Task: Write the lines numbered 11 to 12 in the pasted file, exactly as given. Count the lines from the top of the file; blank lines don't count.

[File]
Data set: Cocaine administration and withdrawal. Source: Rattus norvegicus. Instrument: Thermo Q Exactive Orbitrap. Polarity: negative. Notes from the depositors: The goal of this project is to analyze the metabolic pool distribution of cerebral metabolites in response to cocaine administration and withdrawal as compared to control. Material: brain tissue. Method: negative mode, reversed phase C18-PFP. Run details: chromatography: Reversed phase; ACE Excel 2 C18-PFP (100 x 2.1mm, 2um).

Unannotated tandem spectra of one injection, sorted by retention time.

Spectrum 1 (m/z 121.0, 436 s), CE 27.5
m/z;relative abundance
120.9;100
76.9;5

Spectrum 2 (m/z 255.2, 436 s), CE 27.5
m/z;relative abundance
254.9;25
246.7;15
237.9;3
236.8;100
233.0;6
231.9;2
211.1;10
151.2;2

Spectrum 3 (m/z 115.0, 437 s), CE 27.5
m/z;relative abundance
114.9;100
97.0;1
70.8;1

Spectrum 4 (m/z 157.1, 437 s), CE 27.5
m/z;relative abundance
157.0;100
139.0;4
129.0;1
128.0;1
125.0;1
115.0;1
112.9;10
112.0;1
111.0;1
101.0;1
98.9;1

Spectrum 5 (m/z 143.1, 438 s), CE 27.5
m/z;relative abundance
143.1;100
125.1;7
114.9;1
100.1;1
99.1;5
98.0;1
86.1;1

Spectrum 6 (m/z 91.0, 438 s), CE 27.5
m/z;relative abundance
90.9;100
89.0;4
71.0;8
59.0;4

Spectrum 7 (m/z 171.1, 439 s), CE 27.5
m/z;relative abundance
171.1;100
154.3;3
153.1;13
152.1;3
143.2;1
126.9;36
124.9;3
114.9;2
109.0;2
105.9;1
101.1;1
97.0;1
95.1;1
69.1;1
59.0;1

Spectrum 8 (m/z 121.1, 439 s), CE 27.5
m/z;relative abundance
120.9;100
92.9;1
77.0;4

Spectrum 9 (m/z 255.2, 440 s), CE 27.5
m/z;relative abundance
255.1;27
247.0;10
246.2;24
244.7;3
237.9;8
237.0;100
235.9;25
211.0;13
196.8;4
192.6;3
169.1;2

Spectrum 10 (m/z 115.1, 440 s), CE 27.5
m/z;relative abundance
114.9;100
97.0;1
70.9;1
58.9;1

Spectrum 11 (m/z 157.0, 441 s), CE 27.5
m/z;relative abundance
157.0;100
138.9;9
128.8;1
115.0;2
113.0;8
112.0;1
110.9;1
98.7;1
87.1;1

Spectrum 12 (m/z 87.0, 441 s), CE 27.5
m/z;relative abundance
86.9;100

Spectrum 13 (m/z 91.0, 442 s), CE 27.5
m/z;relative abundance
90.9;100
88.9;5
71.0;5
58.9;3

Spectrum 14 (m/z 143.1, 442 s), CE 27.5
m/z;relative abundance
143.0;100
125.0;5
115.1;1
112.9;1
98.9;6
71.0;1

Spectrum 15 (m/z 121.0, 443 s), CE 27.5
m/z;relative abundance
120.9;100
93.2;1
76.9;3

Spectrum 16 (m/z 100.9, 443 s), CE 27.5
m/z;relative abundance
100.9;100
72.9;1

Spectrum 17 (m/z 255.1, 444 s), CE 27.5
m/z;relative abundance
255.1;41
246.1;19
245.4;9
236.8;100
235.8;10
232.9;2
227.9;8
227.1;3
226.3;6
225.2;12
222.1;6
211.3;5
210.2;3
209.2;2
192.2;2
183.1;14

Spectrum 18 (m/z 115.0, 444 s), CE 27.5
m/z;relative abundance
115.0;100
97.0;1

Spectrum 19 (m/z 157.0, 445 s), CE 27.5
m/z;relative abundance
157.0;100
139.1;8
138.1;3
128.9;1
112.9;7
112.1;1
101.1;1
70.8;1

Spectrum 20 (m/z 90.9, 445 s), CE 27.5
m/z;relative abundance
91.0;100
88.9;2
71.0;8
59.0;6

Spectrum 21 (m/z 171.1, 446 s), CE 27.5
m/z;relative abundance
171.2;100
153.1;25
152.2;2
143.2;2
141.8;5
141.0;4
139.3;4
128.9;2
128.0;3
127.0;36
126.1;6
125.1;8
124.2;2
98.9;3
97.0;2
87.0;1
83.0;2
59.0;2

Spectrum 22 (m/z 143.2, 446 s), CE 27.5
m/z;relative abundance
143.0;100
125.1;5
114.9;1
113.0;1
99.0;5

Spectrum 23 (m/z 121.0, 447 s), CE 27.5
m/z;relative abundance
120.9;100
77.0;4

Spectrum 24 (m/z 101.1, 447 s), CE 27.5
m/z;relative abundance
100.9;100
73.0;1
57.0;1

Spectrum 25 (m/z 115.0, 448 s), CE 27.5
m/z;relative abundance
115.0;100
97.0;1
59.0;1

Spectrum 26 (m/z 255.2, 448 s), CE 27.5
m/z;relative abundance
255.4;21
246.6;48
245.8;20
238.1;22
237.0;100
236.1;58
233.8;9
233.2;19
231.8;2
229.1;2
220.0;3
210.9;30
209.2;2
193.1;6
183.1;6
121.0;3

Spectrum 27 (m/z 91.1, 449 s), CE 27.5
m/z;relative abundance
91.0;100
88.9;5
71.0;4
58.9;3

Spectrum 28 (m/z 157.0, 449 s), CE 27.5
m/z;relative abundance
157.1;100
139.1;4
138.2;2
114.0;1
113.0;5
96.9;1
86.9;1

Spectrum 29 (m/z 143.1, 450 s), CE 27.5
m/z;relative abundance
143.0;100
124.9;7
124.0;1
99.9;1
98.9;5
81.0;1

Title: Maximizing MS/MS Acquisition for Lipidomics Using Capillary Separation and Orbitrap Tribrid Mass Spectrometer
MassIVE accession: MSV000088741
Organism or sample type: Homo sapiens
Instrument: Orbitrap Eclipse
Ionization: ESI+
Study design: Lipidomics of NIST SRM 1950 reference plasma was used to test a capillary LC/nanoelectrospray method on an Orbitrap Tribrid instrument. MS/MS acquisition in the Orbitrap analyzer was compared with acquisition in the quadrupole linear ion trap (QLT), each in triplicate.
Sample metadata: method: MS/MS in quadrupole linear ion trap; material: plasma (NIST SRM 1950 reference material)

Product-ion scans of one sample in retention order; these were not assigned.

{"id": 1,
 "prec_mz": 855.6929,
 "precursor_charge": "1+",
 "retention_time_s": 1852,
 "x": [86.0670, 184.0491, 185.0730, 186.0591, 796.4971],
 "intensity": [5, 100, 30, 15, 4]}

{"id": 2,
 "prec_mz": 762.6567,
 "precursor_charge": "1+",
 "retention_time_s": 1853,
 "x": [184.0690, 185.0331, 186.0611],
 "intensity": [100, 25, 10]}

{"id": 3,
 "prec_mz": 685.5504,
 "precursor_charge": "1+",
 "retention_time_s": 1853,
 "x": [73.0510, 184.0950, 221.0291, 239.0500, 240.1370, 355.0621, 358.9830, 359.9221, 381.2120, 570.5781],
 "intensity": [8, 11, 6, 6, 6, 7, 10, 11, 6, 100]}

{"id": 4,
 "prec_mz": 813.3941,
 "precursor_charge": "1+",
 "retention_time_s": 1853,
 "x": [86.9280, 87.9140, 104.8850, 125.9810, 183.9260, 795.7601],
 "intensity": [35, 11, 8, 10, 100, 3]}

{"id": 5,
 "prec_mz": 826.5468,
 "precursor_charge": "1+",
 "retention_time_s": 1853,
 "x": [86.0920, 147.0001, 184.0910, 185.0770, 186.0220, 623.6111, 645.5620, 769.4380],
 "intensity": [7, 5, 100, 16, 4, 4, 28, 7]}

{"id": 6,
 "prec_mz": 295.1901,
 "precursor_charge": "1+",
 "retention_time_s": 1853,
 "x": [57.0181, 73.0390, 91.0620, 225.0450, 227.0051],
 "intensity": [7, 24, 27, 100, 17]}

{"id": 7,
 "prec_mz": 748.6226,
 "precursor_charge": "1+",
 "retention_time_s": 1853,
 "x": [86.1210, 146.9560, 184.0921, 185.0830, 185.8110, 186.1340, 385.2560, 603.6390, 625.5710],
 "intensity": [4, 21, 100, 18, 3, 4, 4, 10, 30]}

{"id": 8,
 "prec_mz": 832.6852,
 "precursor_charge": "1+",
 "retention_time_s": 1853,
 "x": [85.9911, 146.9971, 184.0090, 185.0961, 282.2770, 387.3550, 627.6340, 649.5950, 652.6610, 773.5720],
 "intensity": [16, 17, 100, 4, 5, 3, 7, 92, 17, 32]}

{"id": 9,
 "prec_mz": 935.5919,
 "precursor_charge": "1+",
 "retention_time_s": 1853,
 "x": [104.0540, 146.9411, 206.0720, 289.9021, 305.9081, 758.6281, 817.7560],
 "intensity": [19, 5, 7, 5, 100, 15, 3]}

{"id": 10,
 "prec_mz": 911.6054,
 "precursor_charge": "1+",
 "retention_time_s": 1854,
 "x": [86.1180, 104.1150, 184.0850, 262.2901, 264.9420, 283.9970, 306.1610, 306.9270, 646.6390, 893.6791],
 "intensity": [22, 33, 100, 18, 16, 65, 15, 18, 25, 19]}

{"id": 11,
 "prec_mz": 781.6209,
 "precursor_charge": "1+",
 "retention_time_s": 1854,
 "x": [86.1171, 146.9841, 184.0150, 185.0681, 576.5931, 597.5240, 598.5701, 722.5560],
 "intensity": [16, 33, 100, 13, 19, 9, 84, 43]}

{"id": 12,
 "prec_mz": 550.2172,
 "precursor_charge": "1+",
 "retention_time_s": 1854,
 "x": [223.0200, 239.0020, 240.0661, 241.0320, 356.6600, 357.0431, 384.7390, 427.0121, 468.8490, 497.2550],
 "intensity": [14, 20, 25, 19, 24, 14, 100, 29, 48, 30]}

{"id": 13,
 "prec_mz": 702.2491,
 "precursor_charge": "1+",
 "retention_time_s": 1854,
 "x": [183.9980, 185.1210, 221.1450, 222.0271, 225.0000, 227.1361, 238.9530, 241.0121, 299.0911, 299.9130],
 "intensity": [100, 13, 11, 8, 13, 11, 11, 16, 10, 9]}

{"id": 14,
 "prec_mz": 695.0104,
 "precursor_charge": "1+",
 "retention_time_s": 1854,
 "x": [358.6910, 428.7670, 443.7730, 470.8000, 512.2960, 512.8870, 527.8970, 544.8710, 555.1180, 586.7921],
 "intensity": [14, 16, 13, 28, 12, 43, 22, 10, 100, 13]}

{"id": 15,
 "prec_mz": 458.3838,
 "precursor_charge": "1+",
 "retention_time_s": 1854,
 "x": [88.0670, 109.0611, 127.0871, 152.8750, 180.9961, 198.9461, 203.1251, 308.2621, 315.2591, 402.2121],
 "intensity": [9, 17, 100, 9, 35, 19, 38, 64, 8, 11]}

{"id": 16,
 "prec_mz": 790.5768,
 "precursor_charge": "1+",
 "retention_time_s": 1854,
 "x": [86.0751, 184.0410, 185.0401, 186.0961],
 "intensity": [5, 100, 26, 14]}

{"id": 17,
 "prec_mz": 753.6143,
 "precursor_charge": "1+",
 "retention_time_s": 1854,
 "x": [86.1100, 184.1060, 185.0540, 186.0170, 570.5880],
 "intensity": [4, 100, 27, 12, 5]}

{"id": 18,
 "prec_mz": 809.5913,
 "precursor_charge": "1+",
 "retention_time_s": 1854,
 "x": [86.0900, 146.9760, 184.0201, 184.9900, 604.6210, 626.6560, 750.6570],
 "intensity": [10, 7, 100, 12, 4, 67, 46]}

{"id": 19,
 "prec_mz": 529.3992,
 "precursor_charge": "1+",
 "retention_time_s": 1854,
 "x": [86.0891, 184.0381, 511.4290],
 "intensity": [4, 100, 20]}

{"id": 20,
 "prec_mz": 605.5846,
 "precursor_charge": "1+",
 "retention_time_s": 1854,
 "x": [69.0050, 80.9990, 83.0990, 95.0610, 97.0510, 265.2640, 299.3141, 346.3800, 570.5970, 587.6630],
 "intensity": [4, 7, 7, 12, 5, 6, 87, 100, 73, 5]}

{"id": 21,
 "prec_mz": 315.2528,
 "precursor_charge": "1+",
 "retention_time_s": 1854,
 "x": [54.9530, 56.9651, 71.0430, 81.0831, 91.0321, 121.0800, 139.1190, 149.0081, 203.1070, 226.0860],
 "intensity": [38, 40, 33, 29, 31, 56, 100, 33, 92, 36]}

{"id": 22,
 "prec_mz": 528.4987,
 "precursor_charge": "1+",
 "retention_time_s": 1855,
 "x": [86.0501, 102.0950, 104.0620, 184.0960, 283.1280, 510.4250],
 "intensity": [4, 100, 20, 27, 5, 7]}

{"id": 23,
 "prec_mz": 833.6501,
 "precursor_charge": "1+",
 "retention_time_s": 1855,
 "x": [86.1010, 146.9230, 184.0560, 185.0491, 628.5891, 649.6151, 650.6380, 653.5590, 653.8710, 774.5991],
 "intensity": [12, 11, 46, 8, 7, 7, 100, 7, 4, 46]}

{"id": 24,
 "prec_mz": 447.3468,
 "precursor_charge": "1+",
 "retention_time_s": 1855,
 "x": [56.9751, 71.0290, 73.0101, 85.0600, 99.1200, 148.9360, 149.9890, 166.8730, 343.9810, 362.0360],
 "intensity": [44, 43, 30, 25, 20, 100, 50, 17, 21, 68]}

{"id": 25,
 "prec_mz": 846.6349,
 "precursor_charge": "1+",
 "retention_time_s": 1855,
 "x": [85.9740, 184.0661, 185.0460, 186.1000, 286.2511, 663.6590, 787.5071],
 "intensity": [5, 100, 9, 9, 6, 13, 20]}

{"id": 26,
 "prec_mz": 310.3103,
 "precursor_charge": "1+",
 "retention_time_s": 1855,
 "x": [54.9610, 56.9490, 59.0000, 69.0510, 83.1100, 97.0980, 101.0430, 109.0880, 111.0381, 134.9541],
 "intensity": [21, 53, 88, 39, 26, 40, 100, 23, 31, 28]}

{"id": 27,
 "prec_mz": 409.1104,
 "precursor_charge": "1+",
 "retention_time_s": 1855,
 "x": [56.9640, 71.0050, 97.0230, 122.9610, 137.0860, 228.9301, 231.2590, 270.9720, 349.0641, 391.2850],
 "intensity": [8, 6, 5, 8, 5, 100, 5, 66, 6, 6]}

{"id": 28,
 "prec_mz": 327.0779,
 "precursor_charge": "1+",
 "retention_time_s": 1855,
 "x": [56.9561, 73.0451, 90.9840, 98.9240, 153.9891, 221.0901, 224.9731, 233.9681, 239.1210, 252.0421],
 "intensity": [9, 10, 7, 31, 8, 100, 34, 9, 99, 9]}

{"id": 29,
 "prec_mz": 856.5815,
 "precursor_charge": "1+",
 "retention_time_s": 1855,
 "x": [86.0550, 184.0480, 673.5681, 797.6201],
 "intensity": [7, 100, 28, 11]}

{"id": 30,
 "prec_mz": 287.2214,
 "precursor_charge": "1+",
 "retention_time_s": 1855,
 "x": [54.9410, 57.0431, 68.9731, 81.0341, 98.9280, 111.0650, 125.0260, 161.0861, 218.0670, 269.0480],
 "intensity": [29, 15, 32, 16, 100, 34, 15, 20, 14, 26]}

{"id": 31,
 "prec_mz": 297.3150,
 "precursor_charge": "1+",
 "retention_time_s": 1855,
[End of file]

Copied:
237.9;3
236.8;100